Teknik/TechnologyPosted by Gunvor 2012-06-25 00:48:02
Stuga is ‘cottage’, ‘small house’ or ‘cabin’. Earlier it also could be the central room in a farmhouse, the room with the fireplace where everybody ate and worked and slept during winter. Dialectal variations of stuga are stuva and stova, forms that have kept closer to other Germanic versions such as Icelandic stofa, Low German stove, German Stube, ‘sitting room’, and English stove, the original meaning being something like ‘warm room’ or ‘sauna’. There are similar words in Italian: stufa, and French: étuve. Origin is not clear but it could be created from Vulgar Latin *extufare ‘take a steam bath.
Teknik/TechnologyPosted by Gunvor 2012-05-11 20:50:40
Kamouflage is 'camouflage'. The word is was spread during World War I, a noun made from the French verb camoufler, Parisian slang for ‘blowing smoke in somebody’s face’. (I happened to notice how this book melted into the tablecloth visually.)
Teknik/TechnologyPosted by Gunvor 2012-04-17 00:28:51
Öl is ’beer’, but also a communal party often combining work with food and entertainment, as in ystöl ‘cheesemaking party’ (where the guests brought milk from their own cows), taklagsöl ‘party when the framework of the roof of a new house is ready’, slåtteröl ‘haymaking party’, flyttöl ‘house-moving party’, or gravöl ‘funeral feast’.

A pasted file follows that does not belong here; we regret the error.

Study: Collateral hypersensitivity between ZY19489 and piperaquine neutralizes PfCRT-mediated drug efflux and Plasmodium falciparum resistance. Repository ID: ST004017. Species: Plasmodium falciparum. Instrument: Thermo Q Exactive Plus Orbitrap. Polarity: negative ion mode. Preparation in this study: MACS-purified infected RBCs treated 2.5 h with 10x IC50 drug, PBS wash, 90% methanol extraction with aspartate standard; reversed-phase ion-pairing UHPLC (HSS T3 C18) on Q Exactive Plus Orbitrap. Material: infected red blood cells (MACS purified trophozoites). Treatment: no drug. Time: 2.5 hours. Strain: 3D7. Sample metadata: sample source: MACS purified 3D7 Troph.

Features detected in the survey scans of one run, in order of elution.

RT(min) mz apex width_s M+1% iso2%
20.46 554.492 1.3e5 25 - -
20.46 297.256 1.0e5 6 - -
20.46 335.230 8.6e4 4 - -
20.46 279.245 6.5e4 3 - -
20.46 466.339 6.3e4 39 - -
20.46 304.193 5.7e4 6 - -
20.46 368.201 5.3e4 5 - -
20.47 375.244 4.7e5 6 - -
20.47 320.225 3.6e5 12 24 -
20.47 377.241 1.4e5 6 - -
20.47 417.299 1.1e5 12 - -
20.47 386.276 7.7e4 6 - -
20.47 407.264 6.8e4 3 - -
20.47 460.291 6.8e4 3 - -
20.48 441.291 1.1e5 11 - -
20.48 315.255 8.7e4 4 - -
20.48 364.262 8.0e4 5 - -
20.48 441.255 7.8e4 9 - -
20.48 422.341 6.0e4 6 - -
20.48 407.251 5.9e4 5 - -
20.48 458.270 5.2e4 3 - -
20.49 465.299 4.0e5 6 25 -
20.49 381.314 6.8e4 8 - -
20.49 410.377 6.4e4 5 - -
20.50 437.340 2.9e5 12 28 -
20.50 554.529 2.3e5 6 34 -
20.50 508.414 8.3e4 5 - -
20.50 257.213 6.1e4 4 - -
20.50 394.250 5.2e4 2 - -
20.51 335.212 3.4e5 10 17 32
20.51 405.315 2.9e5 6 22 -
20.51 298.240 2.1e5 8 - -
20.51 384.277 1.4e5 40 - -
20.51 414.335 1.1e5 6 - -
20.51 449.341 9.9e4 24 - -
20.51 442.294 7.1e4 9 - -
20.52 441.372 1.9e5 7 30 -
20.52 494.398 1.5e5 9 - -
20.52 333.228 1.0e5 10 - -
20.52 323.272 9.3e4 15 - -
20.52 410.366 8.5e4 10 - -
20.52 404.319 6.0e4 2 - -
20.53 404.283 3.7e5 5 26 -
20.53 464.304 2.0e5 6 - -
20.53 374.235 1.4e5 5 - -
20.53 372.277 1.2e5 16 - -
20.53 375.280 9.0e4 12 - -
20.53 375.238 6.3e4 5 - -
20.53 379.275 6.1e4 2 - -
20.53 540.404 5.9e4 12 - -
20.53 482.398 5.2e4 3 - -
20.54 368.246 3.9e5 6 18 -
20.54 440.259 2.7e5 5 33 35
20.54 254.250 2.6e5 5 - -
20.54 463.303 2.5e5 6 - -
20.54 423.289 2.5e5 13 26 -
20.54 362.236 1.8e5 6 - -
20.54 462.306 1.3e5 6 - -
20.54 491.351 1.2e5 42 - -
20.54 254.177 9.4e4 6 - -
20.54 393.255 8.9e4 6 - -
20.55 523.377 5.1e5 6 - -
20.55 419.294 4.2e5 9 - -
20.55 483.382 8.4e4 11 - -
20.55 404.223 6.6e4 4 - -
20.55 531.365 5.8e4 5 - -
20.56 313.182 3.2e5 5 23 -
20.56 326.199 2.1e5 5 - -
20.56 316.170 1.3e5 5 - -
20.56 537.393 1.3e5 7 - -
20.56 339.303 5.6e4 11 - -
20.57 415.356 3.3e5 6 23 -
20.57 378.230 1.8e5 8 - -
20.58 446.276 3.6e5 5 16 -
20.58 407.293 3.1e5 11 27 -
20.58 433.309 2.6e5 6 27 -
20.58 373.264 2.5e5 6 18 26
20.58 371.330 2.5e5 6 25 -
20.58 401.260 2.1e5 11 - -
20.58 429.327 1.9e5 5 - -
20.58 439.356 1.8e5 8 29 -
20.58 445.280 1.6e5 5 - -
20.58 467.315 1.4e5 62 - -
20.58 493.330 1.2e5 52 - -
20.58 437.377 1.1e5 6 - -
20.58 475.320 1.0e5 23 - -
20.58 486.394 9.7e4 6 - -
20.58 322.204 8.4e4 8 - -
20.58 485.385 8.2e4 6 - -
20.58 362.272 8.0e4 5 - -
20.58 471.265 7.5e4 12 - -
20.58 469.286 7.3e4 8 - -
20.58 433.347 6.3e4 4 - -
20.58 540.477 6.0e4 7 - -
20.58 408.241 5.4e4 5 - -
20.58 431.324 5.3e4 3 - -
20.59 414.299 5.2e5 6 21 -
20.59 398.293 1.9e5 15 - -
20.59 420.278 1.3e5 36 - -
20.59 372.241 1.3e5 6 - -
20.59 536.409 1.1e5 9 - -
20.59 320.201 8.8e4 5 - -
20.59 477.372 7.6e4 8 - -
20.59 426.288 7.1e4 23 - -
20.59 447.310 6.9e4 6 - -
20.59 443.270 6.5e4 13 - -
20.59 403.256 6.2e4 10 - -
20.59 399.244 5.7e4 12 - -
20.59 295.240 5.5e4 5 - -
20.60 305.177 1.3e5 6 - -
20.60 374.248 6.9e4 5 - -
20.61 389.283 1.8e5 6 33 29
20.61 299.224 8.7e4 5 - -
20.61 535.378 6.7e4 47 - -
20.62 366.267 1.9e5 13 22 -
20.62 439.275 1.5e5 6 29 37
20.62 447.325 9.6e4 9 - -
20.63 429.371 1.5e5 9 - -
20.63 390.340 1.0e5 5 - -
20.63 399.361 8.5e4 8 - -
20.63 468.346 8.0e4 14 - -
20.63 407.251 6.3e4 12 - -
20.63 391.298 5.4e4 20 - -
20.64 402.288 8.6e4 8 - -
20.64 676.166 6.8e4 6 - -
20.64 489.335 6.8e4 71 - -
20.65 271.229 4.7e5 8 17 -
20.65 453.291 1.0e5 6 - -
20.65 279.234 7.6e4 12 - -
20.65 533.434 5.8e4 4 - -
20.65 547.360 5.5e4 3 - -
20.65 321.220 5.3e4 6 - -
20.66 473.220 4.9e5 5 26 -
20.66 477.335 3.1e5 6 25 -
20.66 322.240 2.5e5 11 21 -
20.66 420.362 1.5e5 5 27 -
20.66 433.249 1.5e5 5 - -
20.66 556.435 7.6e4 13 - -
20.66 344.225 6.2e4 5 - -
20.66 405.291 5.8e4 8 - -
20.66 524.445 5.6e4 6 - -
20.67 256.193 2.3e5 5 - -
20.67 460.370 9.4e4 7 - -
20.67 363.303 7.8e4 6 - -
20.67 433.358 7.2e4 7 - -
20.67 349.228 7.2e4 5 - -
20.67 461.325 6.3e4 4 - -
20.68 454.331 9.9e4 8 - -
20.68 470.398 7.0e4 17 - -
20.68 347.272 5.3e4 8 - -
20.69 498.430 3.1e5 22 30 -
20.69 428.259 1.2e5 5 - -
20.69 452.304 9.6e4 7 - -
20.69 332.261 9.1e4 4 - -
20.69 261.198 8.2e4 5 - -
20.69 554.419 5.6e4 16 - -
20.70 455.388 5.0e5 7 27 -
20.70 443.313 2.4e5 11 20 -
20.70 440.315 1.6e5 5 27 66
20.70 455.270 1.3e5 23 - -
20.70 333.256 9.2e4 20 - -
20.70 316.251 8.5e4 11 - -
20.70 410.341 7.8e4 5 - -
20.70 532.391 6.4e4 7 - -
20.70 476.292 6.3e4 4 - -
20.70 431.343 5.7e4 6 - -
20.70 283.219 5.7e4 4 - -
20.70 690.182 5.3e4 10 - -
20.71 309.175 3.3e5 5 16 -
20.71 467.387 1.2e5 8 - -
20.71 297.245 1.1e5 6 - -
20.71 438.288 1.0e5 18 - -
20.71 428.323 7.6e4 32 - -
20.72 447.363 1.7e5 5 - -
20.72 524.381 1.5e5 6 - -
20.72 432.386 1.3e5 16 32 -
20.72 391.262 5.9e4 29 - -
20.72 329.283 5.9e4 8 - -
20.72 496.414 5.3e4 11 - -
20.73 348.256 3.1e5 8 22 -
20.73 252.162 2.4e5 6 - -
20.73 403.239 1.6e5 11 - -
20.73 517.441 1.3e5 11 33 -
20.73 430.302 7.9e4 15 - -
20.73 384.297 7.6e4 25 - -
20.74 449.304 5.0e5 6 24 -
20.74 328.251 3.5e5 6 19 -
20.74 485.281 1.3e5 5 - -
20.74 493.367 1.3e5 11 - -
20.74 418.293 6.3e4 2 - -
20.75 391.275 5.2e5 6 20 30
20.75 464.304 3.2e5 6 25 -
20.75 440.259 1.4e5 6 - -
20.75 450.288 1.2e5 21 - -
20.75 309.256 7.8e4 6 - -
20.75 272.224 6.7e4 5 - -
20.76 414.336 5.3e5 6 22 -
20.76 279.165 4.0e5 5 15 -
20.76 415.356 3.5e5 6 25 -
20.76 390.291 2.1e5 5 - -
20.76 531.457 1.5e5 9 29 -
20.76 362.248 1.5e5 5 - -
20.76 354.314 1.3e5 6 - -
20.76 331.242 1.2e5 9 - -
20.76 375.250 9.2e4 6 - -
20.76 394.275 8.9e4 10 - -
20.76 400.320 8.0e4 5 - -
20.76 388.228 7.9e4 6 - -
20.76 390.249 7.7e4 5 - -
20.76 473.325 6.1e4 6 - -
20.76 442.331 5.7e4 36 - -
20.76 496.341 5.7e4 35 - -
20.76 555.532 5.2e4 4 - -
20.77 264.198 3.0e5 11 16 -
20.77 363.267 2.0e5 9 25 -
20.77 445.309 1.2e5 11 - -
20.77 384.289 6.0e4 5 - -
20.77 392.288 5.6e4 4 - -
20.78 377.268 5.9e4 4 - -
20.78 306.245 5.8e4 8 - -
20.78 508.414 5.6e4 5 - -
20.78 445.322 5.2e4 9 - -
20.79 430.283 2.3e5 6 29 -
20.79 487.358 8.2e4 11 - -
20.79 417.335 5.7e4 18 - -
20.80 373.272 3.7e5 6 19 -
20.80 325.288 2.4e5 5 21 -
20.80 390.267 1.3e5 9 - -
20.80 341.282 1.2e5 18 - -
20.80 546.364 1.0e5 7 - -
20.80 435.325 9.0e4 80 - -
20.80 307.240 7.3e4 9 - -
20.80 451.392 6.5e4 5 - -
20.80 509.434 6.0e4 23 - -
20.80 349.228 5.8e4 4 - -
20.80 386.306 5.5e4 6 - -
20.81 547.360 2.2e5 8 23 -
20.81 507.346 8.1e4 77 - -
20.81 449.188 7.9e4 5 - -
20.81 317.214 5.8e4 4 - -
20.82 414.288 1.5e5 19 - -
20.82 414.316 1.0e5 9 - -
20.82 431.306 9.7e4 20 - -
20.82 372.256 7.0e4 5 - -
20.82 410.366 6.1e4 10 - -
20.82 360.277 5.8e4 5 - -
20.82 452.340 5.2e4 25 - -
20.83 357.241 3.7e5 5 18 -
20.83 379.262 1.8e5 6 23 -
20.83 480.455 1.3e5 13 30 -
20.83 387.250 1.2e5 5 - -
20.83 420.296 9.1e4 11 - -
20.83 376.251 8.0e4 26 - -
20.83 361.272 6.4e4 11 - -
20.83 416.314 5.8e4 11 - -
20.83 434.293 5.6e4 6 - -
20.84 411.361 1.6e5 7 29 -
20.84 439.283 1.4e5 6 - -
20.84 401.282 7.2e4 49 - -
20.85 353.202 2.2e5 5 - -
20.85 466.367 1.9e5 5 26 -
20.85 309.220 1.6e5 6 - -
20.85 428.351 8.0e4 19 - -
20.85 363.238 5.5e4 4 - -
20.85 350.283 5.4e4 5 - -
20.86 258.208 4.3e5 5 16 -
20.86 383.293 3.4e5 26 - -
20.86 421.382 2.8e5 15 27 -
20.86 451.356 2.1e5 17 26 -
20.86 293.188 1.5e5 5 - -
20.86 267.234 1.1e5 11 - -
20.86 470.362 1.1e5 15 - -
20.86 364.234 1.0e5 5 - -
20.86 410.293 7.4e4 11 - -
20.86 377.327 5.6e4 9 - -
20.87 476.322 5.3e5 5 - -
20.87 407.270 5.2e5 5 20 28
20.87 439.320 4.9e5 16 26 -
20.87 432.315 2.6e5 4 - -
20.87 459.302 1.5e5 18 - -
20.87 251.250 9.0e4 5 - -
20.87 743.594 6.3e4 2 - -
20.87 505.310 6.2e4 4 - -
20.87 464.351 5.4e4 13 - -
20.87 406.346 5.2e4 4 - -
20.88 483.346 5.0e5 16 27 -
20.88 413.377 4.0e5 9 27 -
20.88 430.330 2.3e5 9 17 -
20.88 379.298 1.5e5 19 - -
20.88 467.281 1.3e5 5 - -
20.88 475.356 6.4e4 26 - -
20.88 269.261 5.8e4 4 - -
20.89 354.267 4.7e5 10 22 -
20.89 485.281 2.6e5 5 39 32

Swedish öl and English ale ‘pale beer’ come from a common Germanic word *aluth with the same meaning, origin obscure but could be an Indoeuropean root *alus, probably meaning' bitter', from which comes Latin alumen 'alum', Swedish alun.
There is one English word where ale means party: bridal is now often used as an adjective in e.g. bridal gown, but originally it is 'bride-ale', ‘wedding party’.
The origin of English beer, German Bier etc. is also disputed. Probably it is a loan from Vulgar Latin biber, drink’ from Latin bibere ‘to drink’, but it could instead be a Germanic word related to barley (bjugg in Swedish). Bir in Swedish vernacular is a loan from German, and so is Italian birra.
Teknik/TechnologyPosted by Gunvor 2011-12-08 18:36:59
Trumma is ’drum’ but also ‘duct’, ‘conduit’. Hisstrumma: ’elevator shaft‘. Vägtrumma: ‘culvert’, ‘road drain’.
Trumma, English drum, German Trommel is probably onomatopoetic, a common Germanic word first meaning “a long, tube-like musical wind instrument”. From that came the sense of ‘shaft’, ‘cylinder’. The meaning ‘drum’ probably originated in Middle Low German. From the Old French version, trompe came the diminutive trompette, from which derives trumpet.